The demonstrations came after Mr. Trump’s loss in the Electoral College grew on Friday and his legal maneuverings continued to hit wall after wall.
Mr. Biden ran on the promise to restore the “soul of the nation.” But he now faces a towering wall of Republican resistance.
“My Democratic friends think Biden is going to heal everything and unify everyone,” said a resident of Mason, Texas. “They are deceived.”
6. It is hard to think of a human rights hero whose global prestige has tarnished so quickly as that of Daw Aung San Suu Kyi.
Ten years after she left house arrest and vowed to fight for justice, Myanmar’s civilian leader has instead become a jailer of critics and an apologist for the slaughter of Rohingya Muslims.
Yet even as Ms. Aung San Suu Kyi has squandered the moral authority that came with her Nobel Peace Prize, her popularity at home has endured. This week, her political party won yet another landslide in general elections.
Ms. Aung San Suu Kyi is not the only Nobel Peace Prize winner whose recognition is being second-guessed. Prime Minister Abiy Ahmed of Ethiopia, who won the prize last year, has moved his country to the brink of civil war.
7. The Masters are heading into the last day of a tournament that looks — and sounds — very different from what we’ve come to expect.
The swell of the tournament’s spectators has long provided a dramatic soundtrack to the Masters’ most memorable finishes at Augusta National Golf Club. But spectators are now barred because of the coronavirus, so golfers will play their final rounds a cappella.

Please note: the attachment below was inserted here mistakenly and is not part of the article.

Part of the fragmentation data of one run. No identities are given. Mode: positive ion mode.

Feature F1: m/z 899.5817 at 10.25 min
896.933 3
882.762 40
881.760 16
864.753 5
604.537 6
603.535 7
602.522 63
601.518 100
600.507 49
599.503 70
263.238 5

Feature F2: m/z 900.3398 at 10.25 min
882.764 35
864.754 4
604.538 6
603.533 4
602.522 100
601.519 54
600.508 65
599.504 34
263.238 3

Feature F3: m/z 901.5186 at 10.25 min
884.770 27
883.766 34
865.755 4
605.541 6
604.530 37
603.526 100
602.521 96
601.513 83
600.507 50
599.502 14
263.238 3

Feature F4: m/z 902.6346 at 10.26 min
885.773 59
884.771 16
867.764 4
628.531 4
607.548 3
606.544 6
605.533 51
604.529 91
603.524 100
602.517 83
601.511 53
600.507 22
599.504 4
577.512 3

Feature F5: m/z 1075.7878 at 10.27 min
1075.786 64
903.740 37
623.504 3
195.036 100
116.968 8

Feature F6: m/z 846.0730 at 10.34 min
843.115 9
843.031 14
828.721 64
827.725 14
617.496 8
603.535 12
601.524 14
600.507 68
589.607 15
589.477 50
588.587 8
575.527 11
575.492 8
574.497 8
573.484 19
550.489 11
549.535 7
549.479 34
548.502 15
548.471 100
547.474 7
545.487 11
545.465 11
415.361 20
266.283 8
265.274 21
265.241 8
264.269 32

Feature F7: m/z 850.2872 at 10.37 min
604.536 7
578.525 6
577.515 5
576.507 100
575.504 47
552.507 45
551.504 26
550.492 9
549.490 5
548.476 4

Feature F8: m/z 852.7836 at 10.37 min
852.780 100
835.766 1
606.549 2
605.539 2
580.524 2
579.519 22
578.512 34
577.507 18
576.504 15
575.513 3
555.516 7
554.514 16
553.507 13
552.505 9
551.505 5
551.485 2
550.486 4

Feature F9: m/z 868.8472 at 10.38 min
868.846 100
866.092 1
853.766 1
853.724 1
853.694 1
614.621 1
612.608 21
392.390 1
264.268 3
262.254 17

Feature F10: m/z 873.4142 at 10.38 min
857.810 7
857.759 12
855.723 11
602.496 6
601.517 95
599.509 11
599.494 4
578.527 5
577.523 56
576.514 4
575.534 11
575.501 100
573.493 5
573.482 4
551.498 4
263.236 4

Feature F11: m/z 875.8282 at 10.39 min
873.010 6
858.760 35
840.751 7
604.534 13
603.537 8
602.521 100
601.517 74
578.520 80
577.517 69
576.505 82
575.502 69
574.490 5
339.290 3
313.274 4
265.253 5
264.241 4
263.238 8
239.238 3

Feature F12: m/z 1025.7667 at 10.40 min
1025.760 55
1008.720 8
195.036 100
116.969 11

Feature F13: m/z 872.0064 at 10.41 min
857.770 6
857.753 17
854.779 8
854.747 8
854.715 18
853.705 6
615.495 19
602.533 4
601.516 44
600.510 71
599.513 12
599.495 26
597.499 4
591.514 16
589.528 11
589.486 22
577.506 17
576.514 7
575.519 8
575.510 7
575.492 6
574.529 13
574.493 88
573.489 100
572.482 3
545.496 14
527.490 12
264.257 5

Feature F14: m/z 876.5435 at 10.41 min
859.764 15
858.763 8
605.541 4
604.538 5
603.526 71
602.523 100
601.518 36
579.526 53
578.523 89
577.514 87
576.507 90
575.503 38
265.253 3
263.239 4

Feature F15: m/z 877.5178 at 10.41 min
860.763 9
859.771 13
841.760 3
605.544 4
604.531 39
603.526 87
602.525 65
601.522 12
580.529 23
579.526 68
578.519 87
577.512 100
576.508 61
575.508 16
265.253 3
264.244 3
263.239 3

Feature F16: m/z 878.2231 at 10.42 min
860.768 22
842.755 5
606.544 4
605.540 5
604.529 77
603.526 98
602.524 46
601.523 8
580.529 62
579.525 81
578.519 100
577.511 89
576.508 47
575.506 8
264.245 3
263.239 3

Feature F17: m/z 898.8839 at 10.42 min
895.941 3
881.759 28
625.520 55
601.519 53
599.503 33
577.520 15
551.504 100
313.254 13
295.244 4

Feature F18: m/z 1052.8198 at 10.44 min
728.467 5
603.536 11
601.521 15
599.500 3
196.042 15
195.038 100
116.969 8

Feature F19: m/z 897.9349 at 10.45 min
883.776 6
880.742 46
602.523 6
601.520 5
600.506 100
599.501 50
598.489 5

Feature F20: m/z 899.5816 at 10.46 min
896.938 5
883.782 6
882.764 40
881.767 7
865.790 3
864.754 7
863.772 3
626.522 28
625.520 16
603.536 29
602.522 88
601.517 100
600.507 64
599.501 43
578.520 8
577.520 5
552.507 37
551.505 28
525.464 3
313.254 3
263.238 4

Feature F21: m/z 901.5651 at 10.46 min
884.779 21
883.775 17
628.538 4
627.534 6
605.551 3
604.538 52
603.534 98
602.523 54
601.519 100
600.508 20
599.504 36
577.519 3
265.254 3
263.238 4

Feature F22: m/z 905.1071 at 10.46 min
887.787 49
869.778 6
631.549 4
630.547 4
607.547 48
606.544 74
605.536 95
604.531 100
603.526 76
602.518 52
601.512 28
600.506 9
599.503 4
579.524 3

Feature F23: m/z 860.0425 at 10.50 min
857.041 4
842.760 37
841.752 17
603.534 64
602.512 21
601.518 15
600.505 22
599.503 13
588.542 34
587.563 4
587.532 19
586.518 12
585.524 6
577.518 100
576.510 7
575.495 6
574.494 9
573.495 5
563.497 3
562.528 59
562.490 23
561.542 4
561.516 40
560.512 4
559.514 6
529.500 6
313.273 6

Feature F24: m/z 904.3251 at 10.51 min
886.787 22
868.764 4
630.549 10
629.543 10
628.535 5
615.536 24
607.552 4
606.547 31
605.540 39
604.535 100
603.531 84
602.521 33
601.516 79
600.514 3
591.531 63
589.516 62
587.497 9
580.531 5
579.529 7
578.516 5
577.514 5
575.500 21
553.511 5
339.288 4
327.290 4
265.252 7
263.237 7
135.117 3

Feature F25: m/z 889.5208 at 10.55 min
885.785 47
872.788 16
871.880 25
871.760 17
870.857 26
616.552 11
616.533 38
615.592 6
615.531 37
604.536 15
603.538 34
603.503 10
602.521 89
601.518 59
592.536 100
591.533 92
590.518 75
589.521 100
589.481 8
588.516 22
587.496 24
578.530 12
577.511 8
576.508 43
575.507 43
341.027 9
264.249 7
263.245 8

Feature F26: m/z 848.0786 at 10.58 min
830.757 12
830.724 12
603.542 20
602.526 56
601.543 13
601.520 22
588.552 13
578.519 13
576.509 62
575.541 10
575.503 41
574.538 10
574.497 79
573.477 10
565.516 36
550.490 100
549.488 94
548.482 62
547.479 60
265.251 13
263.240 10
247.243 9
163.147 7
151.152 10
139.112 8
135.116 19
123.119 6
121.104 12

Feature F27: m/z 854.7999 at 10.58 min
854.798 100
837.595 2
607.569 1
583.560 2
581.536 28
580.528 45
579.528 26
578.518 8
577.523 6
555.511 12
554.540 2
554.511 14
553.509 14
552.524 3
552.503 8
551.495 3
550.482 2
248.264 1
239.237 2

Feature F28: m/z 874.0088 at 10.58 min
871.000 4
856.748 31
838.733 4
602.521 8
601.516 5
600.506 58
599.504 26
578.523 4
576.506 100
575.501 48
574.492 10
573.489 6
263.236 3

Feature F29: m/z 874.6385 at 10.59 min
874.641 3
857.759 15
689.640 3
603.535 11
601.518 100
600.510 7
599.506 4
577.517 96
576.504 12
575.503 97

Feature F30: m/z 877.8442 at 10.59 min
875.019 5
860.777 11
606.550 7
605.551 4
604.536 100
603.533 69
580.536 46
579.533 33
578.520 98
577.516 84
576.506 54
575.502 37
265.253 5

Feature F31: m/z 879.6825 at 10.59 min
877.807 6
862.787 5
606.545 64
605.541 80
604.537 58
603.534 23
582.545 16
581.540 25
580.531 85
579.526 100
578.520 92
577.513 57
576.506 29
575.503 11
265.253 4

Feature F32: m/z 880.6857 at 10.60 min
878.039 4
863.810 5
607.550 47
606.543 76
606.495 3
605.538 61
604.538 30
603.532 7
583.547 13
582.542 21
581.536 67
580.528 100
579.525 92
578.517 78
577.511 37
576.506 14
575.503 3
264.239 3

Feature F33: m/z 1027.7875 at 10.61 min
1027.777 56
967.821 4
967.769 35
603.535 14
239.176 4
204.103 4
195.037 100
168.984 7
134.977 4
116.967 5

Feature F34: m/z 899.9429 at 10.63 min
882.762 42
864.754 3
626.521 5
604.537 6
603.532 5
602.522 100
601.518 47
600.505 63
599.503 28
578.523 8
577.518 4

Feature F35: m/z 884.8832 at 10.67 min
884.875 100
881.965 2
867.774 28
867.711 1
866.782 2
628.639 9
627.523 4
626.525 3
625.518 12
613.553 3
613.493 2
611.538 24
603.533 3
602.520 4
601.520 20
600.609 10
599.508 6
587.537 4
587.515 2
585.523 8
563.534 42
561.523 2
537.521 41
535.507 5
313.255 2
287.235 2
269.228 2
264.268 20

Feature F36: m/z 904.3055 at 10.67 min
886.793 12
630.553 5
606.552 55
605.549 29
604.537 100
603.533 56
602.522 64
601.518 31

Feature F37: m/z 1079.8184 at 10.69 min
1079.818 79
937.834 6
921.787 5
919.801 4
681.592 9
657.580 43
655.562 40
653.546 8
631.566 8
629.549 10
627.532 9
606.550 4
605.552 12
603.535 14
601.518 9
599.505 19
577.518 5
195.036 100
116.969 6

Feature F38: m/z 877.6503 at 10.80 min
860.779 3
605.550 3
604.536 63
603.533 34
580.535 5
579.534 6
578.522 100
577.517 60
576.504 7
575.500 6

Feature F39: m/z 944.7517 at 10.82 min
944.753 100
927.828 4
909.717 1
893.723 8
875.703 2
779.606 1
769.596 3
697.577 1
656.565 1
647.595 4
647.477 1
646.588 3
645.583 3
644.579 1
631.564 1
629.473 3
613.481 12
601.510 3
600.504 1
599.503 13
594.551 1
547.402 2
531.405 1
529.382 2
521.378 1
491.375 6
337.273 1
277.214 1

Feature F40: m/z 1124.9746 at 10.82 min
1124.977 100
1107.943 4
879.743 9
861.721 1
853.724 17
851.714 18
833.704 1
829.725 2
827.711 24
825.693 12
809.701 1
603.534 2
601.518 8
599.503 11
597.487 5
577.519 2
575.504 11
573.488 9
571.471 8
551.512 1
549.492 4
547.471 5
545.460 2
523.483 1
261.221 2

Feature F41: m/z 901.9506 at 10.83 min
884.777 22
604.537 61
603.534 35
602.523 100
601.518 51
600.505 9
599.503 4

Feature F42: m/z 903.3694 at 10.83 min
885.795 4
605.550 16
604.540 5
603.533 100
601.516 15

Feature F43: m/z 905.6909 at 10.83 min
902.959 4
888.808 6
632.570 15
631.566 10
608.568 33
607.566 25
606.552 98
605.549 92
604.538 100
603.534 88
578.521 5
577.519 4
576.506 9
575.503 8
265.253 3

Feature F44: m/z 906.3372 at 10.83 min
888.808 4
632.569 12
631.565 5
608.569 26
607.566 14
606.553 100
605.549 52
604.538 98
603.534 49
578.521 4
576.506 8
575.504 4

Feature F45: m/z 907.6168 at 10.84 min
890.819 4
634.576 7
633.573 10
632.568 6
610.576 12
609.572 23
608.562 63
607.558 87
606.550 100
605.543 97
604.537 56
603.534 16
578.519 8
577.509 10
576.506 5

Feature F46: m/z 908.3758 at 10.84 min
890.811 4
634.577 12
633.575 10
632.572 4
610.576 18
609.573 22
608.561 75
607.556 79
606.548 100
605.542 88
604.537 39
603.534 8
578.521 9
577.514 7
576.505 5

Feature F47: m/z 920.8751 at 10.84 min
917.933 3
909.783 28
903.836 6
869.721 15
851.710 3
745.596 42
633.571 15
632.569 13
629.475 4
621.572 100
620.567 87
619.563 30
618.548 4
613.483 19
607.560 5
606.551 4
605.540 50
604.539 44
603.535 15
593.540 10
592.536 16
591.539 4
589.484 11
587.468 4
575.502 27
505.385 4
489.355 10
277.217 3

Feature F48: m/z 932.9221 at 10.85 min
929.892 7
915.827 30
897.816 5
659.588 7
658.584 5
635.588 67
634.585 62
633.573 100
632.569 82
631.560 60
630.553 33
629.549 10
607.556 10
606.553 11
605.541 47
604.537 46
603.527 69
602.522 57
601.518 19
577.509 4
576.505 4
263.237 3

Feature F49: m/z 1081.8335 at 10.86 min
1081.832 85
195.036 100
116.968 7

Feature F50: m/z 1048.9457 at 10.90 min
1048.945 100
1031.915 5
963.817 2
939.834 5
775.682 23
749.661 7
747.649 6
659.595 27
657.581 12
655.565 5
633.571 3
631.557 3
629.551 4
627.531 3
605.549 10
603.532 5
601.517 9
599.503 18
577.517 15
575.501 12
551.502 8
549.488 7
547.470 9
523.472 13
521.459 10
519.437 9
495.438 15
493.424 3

Dustin Johnson, the No. 1 player in the world, leads the board heading into Sunday. Tiger Woods, the defending champion, above, was knocked out of contention.
8. Michael J. Fox can teach you something about living with uncertainty.
After undergoing spinal surgery, learning to walk again and then badly fracturing his arm, the actor and activist, who has lived with Parkinson’s disease for nearly three decades, wondered if he had oversold the idea of hope in his first three books. “I thought, what have I been telling people?” he said. “I tell people it’s all going to be OK — and it might suck!”
His solution was to channel that honesty into a fourth memoir, “No Time Like the Future,” about his newfound, uniquely upbeat brand of pessimism.
We also spoke to Sophia Loren, 86, about her first feature film in 10 years, “The Life Ahead,” a new Netflix drama.
9. Après ski at home.
The days are growing colder and al fresco dining is here to stay, which means a liquid layer is in order. We asked three bartenders to share their favorite recipes for boozy hot chocolate to enjoy during what may turn out to be a long and possibly dark winter.
Alcohol or not, “the sophistication comes with how geeky you are with the chocolate and how it’s prepared,” one bartender said.
Even if holiday celebrations will be more subdued than usual, sparkling wine is always a good idea. Our wine critic suggests these three wines, each from a different place and made with different grapes.